Saturday, December 12th, 2009

Performance of data URIs

Category: Performance

Rob Flaherty has done a little experimenting with data URIs and performance. The study only looked at Firefox 3.5 with empty cache, but the results were interesting for the questions they raise as much as the answers the provide.

He used a CSS file with 31 images and converted them all to data URIs using Nick Zakas’s CSSEmbed. For an extra variant, he used DURIS to extract the data URIs to a separate CSS file so that the basic CSS in <head> becomes much smaller and therefore loads much faster.

All three scenarios yielded similar performance – with HTTPWatch, the times were 1.35s, 1.13s, and 1.13s. So the two data URI scenarios were only marginally better. But more interestingly, a commenter from South Africa chimed in with wildly different results (using Firebug): 4.04s, 1.44s, 1.92s. The implication is clear: latency can be a big factor in some cases, and round-tripping to fetch 31 images is going to bring that out.

Another interesting factor is perceived speed. This is, after all, arguably the most important thing when it comes to performance. Although the two data URI scenarios completed in the same speed, the second setup felt faster because it got the images out of the way and allowed the main stylesheet to load fast. The data URI images were then loaded in a stylesheet at the bottom of the page, after a script had been loaded.

The study also raises questions about data URI loading. A commenter posted a waterfall showing the data URI images take significantly longer to load than regular downloaded images. This is the kind of thing that needs more research and why the study is interesting because of the questions it raises.

Rob also posted a study recently on background-image performance in various browsers.

Posted by Michael Mahemoff at 7:46 pm

4 rating from 28 votes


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This is a great study with some really interesting results. Nice!

Comment by btflynn — December 13, 2009

[also posted over on ravelrumba]

Do not load stylesheets in the footer. You’re not seeing the pain of doing this because you’re only looking in Firefox. Firefox charges ahead and renders the page before all stylesheets are downloaded. Chrome, Safari, and IE do the opposite – rendering is blocked until all stylesheets arrive at the browser.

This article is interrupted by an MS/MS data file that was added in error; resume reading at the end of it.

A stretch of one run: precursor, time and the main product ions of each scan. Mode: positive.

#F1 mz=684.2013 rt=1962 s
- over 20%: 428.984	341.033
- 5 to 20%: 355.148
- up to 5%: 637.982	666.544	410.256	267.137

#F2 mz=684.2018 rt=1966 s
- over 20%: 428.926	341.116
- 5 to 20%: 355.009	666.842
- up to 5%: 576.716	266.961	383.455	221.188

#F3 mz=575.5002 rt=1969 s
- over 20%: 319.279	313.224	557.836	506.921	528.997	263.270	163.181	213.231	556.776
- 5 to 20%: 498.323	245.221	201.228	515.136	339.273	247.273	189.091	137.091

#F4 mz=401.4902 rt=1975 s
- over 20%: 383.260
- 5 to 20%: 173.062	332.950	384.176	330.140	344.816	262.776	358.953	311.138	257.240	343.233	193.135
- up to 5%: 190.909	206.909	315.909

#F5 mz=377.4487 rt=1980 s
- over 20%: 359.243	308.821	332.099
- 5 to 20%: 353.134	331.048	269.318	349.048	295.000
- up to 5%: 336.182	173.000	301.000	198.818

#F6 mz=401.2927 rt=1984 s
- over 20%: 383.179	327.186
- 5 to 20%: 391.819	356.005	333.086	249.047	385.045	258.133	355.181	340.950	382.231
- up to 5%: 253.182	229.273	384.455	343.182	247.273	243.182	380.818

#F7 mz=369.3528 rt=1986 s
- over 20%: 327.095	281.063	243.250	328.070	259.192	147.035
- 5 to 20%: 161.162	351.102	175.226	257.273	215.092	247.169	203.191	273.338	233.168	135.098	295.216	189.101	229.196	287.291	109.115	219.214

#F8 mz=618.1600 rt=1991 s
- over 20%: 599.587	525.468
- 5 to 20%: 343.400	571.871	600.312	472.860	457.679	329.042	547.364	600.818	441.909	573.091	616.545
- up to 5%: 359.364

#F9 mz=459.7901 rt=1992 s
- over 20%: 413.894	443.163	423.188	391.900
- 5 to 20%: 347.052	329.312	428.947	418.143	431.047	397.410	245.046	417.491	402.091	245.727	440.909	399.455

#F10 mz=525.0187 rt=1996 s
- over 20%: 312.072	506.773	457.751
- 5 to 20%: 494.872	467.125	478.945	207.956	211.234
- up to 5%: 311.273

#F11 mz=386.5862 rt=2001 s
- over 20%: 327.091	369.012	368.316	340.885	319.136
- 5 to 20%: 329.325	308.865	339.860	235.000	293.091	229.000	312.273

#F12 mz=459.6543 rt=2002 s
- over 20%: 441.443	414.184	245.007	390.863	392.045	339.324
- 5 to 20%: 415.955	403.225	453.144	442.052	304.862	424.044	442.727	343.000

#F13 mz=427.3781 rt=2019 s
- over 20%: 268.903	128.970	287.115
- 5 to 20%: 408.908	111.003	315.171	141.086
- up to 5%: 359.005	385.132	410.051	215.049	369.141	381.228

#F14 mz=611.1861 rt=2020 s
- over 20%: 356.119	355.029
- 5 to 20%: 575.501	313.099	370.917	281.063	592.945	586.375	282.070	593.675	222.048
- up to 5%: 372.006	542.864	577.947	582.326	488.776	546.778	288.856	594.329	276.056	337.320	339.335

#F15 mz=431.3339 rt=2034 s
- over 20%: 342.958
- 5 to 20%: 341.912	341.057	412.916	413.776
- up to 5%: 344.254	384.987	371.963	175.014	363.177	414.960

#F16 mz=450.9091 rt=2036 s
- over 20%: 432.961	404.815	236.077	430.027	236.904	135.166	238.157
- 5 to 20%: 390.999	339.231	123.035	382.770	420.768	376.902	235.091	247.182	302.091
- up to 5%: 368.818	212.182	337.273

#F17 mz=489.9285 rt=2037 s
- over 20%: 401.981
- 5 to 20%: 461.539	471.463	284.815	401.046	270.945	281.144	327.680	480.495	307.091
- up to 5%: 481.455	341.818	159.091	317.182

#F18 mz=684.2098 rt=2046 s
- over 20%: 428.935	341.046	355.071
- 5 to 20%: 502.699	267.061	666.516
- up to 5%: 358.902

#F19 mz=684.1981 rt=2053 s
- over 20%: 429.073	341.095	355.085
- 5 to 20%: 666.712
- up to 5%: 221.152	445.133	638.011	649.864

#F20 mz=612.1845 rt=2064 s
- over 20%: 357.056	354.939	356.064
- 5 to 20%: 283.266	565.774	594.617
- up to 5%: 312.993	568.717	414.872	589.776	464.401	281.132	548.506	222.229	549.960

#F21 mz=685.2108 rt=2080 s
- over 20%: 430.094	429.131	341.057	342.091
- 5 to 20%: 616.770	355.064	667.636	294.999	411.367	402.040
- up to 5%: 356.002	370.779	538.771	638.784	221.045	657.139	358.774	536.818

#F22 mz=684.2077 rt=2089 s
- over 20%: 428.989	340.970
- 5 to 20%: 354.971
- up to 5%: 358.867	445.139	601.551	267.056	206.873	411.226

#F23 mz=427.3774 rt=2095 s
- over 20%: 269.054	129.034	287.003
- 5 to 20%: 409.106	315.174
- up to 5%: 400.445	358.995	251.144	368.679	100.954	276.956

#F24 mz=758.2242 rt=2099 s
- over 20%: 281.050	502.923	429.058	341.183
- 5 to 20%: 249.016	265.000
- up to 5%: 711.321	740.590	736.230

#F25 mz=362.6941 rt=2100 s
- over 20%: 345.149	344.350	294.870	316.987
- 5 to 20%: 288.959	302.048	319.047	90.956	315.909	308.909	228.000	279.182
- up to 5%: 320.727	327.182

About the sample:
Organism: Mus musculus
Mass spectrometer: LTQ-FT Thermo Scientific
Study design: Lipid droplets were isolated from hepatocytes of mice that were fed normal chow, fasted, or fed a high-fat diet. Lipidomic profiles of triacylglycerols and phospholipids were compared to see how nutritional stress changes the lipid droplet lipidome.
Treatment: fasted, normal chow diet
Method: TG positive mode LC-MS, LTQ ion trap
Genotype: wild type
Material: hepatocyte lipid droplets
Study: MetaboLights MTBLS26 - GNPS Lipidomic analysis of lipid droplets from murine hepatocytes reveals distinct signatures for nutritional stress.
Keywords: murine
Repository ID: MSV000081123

Sprites and data: URIs are better than a bunch of separate background images. The choice between those two comes down to IE 6/7 support. Sites that have enough developer time to handle different implementations can choose the data: URI & MHTML path. Otherwise, sprites is the path – they’re more work to build & maintain, but they work across all browsers. Splitting images across two stylesheets will actually delay rendering in Chrome, Safari, & IE. So, if you’re doing the data: URI path, I recommend embedding the images in one stylesheet in the HEAD.

Comment by souders — December 14, 2009

It’s Nicholas Zakas, not Nick.

Comment by cancelbubble — December 14, 2009

Where result of your research? Read last message on (from Ruslan | December 1, 2009 at 3:39 am) and try test pages.

Comment by sirus — December 15, 2009

(also posted on ravelrumba)
I completely understand and agree that as a rule we want stylesheets in the header. But I wonder if this particular case with data URI images is an exception. Putting the embedded data URIs in the HEAD means everything else is blocked while the heavy stylesheet is d/led. This prevents background images too large to serve as data URIs from being kicked off until the data URI stylesheet has downloaded. A previous test I did showed that this blocking scenario can easily result in significant delays.

Isolating the data URIs in a footer stylesheet allows the regular background images to d/l in parallel with the data URIs. You could also argue it results in a more responsive page.

As Ruslan said, without a better solution it looks like a stalemate.

Comment by robflaherty — December 15, 2009

“The data URI images were then loaded in a stylesheet at the bottom of the page, after a script had been loaded.”

Just to be clear, he specifically loaded it after an externally hosted script file was loaded to force browsers to render the page even before loading the images.

However, I would note that another method would be to load the images css file via a javascript function and apply the styles after the page has loaded so the browser doesn’t even know about it while loading the page.

Comment by garyamort — February 6, 2010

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